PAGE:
Recorders analysis[edit]

Shortly after Flight 967 impacted water, the radio beacon signals, known as the Emergency Locator Transmitter (ELT), started to sound. French BEA retrieved the submerged Cockpit Voice Recorder (CVR) and Flight Data Recorder (FDR) from the Black Sea and found that there were only minor damages in both recorders. BEA later examined both the CVR and the FDR.

Examination[edit]

Based on the examination, the flight was uneventful until the approach. However, during the cruise stage of the flight, First Officer Davtyan stated: "**** it.. who operates such flights with the jitter and not enough sleep". This may indicate that he didn't have adequate sleeping hours, meaning he was fatigued at the time. The BEA also noted that neither pilot understood how the autopilot of an Airbus A320 works. Analysis of the internal communications at this stage of the flight shows that Captain Grigoryan was annoyed by the fact that in DESCENT mode (MANAGED MODE) the descent rate was not as high as he expected. BEA noted that in this mode, the descent rate is calculated automatically, depending on a number of parameters describing the descent, e.g. the aircraft attitude in relation to the preset profile and so on. This fact shows that either the Captain did not fully understand the autopilot work algorithm in the DESCENT mode, or was in a state of high psycho-emotional strain with an imperative to land at Sochi as soon as possible.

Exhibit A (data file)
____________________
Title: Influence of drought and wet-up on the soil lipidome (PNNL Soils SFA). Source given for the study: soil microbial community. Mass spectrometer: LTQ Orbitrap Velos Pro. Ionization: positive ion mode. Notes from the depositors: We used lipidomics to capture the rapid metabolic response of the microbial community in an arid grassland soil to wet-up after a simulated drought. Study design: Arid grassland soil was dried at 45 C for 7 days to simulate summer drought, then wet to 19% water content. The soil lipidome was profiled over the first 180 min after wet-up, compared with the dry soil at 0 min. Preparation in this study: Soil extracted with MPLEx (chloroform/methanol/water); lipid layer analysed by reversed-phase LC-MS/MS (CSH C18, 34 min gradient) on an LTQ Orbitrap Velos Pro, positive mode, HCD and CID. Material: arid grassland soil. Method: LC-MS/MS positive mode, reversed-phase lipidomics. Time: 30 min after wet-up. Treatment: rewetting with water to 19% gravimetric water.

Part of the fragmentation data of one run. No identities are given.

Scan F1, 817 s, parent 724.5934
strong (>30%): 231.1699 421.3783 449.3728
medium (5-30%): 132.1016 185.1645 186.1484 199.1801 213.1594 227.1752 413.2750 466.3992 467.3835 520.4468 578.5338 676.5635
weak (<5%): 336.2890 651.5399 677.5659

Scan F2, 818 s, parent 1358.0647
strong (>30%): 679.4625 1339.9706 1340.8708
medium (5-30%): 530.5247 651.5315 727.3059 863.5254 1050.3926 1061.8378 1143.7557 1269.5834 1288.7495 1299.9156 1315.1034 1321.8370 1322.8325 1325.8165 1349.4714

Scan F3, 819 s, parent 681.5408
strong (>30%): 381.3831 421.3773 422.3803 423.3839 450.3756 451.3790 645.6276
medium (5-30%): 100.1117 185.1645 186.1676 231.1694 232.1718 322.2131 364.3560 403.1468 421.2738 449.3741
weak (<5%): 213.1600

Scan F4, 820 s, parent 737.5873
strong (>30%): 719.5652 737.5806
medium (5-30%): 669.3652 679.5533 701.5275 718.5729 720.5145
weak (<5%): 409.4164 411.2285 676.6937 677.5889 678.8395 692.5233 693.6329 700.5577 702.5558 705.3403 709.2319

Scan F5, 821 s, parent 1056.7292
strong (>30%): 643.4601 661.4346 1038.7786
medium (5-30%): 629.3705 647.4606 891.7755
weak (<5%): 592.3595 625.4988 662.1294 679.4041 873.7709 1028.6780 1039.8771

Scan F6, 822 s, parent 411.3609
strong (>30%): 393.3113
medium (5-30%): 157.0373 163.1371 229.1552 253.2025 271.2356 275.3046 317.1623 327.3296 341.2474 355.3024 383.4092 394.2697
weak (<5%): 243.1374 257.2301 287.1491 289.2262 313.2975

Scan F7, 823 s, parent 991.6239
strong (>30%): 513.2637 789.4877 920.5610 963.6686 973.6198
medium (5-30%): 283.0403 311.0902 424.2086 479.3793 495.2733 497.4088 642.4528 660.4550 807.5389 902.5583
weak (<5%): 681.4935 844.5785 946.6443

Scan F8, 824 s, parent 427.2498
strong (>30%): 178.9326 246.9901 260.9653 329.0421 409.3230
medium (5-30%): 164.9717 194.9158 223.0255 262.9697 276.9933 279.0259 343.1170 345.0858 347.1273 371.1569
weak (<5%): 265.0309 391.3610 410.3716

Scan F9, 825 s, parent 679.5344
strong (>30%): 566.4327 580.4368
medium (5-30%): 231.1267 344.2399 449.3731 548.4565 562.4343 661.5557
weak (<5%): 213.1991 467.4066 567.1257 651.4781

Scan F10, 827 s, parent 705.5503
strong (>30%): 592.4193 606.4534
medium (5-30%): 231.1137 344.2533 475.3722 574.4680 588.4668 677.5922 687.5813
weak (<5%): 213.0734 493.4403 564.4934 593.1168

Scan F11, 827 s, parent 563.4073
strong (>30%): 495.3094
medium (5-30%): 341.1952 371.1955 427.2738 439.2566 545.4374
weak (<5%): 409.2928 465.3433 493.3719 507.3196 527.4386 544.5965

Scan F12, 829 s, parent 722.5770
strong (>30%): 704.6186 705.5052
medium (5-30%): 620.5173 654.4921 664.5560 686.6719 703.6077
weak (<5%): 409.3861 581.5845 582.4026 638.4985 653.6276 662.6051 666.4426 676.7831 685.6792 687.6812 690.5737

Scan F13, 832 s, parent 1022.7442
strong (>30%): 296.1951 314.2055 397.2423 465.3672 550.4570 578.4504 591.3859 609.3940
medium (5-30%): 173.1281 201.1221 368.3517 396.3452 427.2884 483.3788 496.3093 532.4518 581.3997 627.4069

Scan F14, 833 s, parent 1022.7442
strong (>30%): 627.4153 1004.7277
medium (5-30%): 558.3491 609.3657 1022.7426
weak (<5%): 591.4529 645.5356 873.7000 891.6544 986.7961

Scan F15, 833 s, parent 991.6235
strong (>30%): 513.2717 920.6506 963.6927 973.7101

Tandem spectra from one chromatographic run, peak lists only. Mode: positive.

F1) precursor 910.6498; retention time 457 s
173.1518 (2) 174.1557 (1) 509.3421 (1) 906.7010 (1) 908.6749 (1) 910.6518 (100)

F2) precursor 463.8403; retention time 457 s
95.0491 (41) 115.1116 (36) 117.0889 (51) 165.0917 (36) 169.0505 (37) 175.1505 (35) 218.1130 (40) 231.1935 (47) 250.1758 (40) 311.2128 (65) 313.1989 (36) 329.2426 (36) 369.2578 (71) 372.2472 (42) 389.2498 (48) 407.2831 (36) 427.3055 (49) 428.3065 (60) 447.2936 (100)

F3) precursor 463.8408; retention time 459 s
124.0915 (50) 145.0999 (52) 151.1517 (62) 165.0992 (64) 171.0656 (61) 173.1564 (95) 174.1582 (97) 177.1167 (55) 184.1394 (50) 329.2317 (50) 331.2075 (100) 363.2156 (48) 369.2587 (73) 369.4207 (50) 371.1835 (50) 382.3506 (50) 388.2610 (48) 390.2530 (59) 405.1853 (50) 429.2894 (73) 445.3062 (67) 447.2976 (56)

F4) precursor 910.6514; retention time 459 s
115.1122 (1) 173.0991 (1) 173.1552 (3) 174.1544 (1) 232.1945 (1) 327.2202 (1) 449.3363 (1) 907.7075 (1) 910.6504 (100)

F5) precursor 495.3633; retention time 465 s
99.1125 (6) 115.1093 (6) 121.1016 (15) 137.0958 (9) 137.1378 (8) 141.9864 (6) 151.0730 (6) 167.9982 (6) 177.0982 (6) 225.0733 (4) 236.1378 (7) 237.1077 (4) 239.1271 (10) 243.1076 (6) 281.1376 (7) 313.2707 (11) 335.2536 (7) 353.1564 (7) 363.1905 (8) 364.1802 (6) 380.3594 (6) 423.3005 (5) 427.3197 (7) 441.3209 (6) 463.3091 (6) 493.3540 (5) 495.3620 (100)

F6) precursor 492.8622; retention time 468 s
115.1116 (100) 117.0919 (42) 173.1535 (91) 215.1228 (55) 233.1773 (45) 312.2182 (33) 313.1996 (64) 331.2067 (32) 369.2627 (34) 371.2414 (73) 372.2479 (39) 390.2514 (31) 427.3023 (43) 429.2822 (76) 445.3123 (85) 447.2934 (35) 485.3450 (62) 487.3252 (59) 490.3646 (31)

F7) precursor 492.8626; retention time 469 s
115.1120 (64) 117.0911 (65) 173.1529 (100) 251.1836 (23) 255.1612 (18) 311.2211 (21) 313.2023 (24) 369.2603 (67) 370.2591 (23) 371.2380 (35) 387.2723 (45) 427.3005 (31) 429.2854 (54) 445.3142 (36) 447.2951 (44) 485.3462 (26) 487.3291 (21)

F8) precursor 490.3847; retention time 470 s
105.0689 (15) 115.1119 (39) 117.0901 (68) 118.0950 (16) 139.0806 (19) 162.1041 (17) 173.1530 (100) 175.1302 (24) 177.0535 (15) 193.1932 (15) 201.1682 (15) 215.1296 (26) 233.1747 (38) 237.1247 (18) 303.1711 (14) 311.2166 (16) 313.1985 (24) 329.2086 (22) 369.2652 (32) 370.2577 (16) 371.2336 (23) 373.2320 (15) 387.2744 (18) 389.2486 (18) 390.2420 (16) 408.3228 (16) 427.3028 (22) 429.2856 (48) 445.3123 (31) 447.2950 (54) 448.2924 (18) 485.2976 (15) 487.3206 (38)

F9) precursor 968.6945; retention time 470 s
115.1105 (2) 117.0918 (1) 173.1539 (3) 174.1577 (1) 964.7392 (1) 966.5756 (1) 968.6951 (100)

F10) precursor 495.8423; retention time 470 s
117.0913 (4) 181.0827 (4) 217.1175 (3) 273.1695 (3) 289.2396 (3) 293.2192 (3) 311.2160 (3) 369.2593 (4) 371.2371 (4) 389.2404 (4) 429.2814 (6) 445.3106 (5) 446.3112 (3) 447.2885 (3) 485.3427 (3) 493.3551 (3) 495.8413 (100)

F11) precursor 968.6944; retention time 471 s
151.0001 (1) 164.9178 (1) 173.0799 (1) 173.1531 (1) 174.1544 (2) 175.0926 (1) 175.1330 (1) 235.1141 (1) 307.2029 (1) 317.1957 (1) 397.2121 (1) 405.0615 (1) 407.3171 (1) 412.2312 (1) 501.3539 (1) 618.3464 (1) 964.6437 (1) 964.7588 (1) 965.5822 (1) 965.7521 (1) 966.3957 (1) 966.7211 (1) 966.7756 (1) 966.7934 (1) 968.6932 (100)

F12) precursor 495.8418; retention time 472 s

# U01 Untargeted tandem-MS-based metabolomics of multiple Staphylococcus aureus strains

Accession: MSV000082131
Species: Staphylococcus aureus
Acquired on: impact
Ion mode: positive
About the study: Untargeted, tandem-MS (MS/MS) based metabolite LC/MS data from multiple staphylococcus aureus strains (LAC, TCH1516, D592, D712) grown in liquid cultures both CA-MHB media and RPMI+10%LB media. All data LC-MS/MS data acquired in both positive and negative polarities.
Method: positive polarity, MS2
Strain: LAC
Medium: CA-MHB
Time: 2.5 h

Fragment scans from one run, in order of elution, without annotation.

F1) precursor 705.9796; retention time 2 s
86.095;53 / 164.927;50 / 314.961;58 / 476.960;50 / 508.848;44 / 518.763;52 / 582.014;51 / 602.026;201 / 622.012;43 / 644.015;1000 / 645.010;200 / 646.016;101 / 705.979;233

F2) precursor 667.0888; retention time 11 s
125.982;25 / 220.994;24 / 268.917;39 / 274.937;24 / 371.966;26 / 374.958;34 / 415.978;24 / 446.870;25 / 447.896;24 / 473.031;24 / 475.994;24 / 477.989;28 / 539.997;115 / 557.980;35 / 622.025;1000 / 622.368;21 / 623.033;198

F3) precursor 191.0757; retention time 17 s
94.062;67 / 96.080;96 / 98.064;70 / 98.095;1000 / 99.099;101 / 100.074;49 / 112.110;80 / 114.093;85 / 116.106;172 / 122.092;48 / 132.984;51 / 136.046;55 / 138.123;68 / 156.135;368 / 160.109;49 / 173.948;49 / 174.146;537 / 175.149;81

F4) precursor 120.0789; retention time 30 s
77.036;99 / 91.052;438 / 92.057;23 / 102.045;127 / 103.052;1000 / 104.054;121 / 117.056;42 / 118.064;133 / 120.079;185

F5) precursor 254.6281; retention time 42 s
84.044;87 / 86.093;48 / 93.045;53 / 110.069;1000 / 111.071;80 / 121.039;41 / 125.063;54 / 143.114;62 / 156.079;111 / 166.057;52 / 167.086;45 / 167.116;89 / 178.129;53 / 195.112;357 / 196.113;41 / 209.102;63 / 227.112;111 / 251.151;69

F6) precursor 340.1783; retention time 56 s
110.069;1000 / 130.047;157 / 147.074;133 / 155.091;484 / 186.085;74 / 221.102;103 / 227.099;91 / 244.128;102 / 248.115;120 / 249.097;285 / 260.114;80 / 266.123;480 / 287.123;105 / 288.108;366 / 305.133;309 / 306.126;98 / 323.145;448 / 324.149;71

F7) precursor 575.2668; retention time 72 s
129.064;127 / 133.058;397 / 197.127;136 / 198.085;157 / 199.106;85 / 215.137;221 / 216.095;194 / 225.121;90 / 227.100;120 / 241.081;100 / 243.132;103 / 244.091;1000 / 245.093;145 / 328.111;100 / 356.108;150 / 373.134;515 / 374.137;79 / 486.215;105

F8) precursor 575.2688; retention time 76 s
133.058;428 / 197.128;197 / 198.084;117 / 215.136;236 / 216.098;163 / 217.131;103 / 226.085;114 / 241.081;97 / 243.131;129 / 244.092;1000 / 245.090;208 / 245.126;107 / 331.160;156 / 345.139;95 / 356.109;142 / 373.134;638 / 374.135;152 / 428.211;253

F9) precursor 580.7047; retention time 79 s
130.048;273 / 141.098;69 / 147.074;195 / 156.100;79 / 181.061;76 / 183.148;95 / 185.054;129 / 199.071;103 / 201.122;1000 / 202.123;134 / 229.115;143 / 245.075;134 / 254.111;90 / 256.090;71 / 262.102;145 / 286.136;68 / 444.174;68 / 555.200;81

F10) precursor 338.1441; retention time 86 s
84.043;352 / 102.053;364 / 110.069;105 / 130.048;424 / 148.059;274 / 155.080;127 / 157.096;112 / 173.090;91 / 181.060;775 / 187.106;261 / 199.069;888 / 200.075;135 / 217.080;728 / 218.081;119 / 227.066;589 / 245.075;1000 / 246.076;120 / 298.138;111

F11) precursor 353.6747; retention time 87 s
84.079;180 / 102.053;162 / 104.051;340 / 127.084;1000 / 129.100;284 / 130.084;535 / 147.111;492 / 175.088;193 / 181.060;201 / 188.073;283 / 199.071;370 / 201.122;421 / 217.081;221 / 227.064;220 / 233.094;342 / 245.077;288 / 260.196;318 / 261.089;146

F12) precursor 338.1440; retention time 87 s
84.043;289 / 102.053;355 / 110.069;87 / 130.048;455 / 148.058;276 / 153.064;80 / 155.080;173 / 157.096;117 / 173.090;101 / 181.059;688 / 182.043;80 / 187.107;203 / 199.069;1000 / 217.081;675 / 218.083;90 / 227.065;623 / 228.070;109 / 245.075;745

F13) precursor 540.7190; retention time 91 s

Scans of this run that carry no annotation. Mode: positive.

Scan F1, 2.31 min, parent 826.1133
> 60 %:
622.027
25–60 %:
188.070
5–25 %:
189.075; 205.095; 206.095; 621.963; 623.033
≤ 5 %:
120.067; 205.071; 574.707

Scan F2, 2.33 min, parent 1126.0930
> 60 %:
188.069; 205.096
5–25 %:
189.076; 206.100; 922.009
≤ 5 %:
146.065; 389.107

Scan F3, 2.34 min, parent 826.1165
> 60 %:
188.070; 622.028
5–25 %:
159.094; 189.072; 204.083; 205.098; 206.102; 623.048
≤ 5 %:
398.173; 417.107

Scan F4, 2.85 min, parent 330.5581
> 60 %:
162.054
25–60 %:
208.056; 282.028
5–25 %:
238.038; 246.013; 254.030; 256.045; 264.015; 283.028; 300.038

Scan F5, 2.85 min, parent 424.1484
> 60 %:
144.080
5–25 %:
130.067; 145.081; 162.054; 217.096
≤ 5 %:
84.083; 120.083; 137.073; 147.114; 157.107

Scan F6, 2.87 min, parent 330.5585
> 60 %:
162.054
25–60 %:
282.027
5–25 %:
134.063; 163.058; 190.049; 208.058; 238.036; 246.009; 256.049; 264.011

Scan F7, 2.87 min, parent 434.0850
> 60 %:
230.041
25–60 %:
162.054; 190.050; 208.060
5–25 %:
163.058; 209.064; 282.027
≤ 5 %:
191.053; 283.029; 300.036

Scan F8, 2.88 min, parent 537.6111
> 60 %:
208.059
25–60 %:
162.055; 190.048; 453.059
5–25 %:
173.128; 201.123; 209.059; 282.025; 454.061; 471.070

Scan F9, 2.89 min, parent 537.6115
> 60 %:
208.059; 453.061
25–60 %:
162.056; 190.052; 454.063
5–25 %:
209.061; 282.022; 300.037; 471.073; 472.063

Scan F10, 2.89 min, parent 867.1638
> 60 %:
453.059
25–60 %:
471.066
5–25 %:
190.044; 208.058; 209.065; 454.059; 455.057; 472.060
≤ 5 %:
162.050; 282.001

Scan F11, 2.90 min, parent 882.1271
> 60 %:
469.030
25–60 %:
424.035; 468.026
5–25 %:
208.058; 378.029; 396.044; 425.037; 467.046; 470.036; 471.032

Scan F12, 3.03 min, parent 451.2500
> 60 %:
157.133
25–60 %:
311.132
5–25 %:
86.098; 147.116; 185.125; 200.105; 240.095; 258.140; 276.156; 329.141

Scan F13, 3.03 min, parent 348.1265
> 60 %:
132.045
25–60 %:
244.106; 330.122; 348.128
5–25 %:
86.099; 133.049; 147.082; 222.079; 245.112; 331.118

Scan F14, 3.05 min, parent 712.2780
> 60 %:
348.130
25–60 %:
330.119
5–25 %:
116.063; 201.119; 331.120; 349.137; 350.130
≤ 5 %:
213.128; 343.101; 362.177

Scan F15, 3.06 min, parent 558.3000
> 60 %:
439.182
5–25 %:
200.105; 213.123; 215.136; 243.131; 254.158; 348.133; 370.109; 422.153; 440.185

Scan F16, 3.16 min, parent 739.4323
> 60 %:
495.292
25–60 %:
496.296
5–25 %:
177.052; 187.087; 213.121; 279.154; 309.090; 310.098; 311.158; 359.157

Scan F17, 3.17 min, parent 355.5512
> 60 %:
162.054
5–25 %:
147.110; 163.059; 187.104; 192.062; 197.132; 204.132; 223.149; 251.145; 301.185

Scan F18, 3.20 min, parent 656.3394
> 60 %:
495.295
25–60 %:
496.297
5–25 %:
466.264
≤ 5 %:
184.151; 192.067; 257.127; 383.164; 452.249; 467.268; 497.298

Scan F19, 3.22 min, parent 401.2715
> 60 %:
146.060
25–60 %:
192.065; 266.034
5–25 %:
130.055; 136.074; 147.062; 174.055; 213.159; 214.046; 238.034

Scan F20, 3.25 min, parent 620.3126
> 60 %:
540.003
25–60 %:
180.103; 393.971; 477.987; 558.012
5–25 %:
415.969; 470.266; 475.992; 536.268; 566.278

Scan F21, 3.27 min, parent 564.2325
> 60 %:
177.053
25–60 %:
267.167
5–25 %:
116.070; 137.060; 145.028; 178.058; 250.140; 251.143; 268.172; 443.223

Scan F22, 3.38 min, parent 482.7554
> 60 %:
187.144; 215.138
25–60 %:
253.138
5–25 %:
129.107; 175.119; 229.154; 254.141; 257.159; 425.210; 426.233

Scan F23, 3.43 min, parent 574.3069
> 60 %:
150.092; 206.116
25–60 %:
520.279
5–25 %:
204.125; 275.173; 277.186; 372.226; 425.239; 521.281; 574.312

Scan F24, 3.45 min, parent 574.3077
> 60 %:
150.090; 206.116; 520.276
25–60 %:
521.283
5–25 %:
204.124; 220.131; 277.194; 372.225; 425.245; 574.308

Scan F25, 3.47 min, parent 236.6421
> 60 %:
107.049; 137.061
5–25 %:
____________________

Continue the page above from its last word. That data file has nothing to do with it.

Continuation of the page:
Flight 967 was then instructed by Sochi Tower to pass waypoint GUKIN and TABAN. It then passed both waypoints. While banking to turn to final approach, the rain started. First Officer Davtyan then overreacted by saying exclamation words, possibly due to emotional stress. The Sochi controller then told the crew of Flight 967 that the weather in Sochi had deteriorated, and instructed the pilot to abort their descent. The crew overreacted to this report, responding with negative words and expletives to the controller. The crew had been discussing the issue for three minutes, swearing about the controller's actions even between the items on the check list. Such behaviour by the crew must have inevitably resulted in an increase of their psycho-emotional stress.

The aircraft climbed, started to bank and the flaps were extended to 18°. At this point, Captain Grigoryan was heard in the CVR saying: "**** him" to the Sochi controller. The crew then contacted Sochi's holding controller, as well as the final controller. They then selected the "glide-slope capture" descent mode, which is an automatic descent. The aircraft was descending with two engaged autopilots and engaged auto-thrust. The speed was controlled by the auto-thrust at the target speed of 137 kn (254 km/h), stabilised on the glide-slope, in the landing configuration and ready for landing. The crew then proceed to the landing check list.